What a superb day's weather we had today, clear blue skies and an almost warm sun, despite being a tad breezy on the marsh, today could of easily been one from March or April. Last night in the garden I found a Common Newt making its way across the lawn and today there was a Great Tit loudly "teaching" to all and sundry - is it really only mid-December?
Last Friday we should of completed the Dec WEBS count but the weather defeated us and so early this morning two of carried out a belated count on the reserve. I don't have the count for Shellness Point yet but mine covering birds on the mudflats in front of the reserve saltings and along to the saltings below Harty church were encouraging. The two stand out counts were 210 Avocet and 1050 Lapwing. 800 of the Lapwing were on the saltings below Harty Church and it is a welcome back to good numbers of Lapwing, they have been in very low numbers through the continuing drought. A few other noteable counts were 180 Grey Plover, 60 Redshank and 100 Shelduck. One absentee in recent months has been Coots. Normally at this time of the year we would see numbers building towards the 100 mark but since the drought set in during late summer they have pretty much disappeared and I can't recall when I last saw any.
On my back round the boundary hedging of the reserve I was also pleased to come across 12 Long-tailed Tits, 2 Blue Tits, 16 Blackbird, 40 Reed Bunting, 26 Goldfinch.
Back at the reserve barn at 10.15 it was obviously to good a morning to waste and so I briefly nipped home to collect Ellie the puppy (only 15 mins each way) and set off again across part of the reserve. I'd left Ellie at home because I assumed that a long walk such as the WEBS would be too much for her little legs but I think I worried unduly, she ran for ages on that second walk of the day. Here below she is in the reserve barn helping Midge sniff out any mice or rats and then out on the marsh itself.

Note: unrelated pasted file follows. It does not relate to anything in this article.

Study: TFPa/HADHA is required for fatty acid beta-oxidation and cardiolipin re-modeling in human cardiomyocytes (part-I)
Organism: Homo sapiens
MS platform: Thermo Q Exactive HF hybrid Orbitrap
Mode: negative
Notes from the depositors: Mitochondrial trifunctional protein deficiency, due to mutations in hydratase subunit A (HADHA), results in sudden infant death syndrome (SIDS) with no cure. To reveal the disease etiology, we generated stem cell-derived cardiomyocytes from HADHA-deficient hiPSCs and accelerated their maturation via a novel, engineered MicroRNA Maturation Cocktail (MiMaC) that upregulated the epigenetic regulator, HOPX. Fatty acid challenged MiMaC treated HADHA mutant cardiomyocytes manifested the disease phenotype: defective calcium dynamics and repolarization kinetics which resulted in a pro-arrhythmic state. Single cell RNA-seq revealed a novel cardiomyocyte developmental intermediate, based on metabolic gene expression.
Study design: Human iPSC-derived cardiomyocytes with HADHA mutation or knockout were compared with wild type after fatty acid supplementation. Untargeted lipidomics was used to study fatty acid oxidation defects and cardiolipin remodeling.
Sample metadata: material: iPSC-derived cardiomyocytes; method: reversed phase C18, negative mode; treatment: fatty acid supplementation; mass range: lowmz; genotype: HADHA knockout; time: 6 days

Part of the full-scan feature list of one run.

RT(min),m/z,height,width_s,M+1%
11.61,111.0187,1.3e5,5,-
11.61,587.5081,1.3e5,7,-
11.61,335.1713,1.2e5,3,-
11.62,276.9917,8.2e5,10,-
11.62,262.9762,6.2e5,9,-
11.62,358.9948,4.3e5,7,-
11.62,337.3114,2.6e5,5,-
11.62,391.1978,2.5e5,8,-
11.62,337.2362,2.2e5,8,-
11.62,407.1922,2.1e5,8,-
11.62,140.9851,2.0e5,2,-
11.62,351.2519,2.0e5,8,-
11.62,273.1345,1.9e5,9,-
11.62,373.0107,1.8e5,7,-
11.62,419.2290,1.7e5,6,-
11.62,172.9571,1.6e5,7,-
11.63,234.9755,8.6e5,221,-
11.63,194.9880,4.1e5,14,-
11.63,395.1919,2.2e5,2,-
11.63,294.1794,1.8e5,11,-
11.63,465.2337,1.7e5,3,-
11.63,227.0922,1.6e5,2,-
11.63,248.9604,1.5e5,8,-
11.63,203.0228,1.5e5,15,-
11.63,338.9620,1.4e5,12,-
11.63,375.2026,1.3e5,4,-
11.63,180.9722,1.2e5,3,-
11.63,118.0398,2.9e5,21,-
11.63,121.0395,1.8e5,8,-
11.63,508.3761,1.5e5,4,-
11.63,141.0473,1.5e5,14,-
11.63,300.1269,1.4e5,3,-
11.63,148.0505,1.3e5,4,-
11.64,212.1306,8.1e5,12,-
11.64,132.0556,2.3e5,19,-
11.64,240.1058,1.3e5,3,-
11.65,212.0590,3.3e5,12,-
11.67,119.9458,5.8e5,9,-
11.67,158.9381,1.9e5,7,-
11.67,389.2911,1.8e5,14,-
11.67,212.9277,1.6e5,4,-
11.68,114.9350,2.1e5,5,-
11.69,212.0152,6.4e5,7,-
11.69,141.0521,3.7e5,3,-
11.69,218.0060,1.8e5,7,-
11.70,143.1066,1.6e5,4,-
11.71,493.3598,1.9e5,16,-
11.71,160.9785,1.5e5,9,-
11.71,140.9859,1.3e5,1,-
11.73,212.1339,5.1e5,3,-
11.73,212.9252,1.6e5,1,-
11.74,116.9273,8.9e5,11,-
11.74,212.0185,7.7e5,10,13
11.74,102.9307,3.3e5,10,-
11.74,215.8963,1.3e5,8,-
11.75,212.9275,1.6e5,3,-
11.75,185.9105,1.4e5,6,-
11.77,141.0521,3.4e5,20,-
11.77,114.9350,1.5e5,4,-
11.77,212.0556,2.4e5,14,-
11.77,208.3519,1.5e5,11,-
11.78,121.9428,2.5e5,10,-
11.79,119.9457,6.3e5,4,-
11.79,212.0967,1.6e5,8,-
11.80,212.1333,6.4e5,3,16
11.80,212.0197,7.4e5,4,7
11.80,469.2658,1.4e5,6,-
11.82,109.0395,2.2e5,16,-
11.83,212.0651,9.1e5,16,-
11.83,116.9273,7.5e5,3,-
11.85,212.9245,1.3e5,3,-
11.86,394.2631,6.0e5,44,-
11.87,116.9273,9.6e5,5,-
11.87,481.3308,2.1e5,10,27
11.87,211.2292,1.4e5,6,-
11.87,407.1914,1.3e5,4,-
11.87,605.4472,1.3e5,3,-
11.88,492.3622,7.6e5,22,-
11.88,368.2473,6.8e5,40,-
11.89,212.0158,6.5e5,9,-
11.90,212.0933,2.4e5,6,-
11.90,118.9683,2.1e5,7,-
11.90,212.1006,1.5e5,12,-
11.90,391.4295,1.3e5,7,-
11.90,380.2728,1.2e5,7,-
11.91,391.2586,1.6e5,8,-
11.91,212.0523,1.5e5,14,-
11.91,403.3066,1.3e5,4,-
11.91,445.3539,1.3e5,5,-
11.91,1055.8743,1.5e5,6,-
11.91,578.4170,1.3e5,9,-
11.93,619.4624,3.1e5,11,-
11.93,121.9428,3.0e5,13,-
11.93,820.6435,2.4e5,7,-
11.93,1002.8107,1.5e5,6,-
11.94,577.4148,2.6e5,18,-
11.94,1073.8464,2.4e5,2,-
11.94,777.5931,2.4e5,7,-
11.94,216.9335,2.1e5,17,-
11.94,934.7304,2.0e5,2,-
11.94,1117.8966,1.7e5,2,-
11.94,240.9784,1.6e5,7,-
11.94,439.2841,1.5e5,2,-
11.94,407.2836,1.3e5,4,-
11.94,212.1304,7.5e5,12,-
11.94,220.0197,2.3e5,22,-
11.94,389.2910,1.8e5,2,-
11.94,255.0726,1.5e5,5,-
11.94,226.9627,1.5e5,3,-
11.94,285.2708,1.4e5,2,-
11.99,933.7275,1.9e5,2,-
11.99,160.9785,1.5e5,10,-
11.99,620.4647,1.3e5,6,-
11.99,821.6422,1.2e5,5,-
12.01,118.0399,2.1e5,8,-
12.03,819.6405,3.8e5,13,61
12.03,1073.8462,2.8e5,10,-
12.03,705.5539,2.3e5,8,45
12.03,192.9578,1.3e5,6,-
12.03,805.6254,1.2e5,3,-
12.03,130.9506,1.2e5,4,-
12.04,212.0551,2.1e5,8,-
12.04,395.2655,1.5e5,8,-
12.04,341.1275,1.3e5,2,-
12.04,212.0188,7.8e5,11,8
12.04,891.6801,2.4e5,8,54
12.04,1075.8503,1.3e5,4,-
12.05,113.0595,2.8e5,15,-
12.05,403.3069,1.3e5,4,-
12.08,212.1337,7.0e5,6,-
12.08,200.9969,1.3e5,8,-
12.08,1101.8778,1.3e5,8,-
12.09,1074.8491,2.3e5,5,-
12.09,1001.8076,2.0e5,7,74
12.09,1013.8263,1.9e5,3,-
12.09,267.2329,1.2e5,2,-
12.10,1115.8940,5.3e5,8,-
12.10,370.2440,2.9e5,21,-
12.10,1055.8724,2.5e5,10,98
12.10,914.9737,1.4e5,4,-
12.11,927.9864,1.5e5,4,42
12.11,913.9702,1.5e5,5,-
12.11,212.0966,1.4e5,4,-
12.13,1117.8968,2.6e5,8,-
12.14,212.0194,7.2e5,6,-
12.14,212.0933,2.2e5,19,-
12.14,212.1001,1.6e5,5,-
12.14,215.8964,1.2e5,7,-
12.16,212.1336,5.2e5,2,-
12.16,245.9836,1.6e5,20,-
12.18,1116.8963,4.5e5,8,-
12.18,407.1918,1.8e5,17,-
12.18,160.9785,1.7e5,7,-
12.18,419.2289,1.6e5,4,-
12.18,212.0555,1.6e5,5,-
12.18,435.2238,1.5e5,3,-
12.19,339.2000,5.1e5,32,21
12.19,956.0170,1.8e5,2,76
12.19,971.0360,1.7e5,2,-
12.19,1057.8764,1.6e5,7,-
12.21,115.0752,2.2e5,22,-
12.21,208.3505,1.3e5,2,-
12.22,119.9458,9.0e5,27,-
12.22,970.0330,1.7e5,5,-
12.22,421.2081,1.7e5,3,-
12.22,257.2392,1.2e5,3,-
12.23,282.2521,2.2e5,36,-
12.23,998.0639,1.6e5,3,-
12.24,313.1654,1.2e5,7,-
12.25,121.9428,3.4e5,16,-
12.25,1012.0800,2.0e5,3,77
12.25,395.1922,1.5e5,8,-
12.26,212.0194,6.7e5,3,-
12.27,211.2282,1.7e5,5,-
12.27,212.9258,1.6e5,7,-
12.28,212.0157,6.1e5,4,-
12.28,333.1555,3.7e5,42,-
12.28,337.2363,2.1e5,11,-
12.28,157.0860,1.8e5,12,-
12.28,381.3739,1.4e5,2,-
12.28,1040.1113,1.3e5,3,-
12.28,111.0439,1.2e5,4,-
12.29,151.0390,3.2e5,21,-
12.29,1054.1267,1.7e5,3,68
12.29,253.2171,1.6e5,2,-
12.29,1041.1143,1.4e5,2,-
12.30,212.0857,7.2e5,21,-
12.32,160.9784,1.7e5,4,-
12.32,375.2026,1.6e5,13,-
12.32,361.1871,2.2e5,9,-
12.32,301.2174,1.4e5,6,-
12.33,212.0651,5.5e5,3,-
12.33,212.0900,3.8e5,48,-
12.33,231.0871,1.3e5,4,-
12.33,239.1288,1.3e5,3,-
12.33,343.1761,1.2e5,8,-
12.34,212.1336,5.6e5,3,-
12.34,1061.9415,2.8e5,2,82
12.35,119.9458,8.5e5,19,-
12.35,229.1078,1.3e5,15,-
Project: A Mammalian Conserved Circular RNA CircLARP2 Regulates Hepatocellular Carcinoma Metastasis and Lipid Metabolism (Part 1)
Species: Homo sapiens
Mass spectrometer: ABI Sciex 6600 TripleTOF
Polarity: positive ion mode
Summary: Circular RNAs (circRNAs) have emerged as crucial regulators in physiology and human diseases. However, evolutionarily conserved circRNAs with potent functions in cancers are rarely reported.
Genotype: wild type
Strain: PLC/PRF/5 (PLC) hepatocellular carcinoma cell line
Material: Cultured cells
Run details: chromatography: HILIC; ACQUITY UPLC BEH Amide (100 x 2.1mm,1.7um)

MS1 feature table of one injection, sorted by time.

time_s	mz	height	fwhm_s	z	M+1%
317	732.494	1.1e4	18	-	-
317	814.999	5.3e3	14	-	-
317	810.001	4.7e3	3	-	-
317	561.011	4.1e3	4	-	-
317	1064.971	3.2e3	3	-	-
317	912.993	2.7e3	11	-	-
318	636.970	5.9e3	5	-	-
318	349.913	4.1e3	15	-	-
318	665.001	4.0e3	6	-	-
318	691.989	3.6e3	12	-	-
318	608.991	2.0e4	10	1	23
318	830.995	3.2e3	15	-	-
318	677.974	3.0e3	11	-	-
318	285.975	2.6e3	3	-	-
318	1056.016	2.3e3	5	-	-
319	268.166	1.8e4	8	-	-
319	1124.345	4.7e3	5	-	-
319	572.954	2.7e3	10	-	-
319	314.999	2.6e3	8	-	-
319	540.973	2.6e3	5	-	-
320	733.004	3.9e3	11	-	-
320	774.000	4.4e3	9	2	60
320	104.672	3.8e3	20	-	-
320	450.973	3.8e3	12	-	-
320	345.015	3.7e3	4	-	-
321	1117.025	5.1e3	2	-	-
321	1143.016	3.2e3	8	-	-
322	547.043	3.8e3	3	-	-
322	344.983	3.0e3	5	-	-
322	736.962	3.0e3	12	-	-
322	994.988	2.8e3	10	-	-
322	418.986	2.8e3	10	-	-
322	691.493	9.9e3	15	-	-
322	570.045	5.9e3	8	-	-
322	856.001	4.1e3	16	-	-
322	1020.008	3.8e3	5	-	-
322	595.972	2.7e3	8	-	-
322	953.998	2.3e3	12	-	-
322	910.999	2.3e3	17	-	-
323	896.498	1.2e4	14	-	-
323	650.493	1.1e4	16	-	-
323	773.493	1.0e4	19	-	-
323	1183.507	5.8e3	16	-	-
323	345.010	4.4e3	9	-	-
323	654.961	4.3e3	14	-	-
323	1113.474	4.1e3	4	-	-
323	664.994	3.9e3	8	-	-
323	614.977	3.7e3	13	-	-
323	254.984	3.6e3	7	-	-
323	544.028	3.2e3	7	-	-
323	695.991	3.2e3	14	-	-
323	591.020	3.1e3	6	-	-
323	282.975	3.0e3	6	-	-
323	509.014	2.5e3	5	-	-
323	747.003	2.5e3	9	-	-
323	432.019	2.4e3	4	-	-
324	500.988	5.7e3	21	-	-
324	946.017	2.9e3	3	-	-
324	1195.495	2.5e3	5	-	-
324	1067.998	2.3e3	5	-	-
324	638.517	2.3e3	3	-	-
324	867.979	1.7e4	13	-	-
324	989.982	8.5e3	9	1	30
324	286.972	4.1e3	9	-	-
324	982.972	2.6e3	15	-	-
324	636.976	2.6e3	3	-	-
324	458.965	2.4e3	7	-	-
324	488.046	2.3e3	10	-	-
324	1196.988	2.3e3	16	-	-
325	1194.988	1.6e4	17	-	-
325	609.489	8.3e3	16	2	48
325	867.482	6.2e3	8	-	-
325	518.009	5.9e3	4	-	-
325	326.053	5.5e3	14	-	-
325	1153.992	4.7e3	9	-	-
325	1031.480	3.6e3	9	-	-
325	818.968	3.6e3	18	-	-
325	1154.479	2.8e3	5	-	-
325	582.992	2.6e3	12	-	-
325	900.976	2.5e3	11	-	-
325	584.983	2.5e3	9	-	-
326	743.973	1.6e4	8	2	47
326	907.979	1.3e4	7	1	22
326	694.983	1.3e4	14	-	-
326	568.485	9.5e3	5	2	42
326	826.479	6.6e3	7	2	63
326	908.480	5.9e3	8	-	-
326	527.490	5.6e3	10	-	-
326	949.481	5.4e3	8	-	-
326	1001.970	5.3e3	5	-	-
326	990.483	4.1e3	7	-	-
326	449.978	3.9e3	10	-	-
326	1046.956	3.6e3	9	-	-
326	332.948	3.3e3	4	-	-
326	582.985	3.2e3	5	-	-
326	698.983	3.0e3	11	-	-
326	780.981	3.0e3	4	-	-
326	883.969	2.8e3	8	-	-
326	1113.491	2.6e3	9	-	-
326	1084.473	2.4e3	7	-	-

Despite looking beautifully green and muddy, the overall level of water on the reserve remains very low and I'll be surprised if we achieve anywhere near normal water levels this winter. The scrapes in the field that we know as "The Flood" (its in front of the Sea wall Hide), we re-dug this summer and they still remain pretty much dry and so I decided to pump what water that we could spare, onto them this morning. The Pumphouse pumps water from the ditches alongside The Flood onto the scrapes and at the moment that means lowing the ditches from just a foot or so deep to around six inches. However once we can get the scrapes reasonably wet then any further rains do at least add to the depth of water in the scrape rather than simply soaking into the soil. The pumphouse has the ability to pump the water in three different directions by opening/shutting various valves.
This is the main scrape before we started pumping.
And after we had been pumping for a short while.
All in all a splendid morning's work on the reserve and a real treat to be able to get out in such enjoyable weather, we've had the Shortest Day, soon all this Christmas rubbish will be out of the way and we can start dreaming of breeding birds, swallows and butterflies - can't wait!!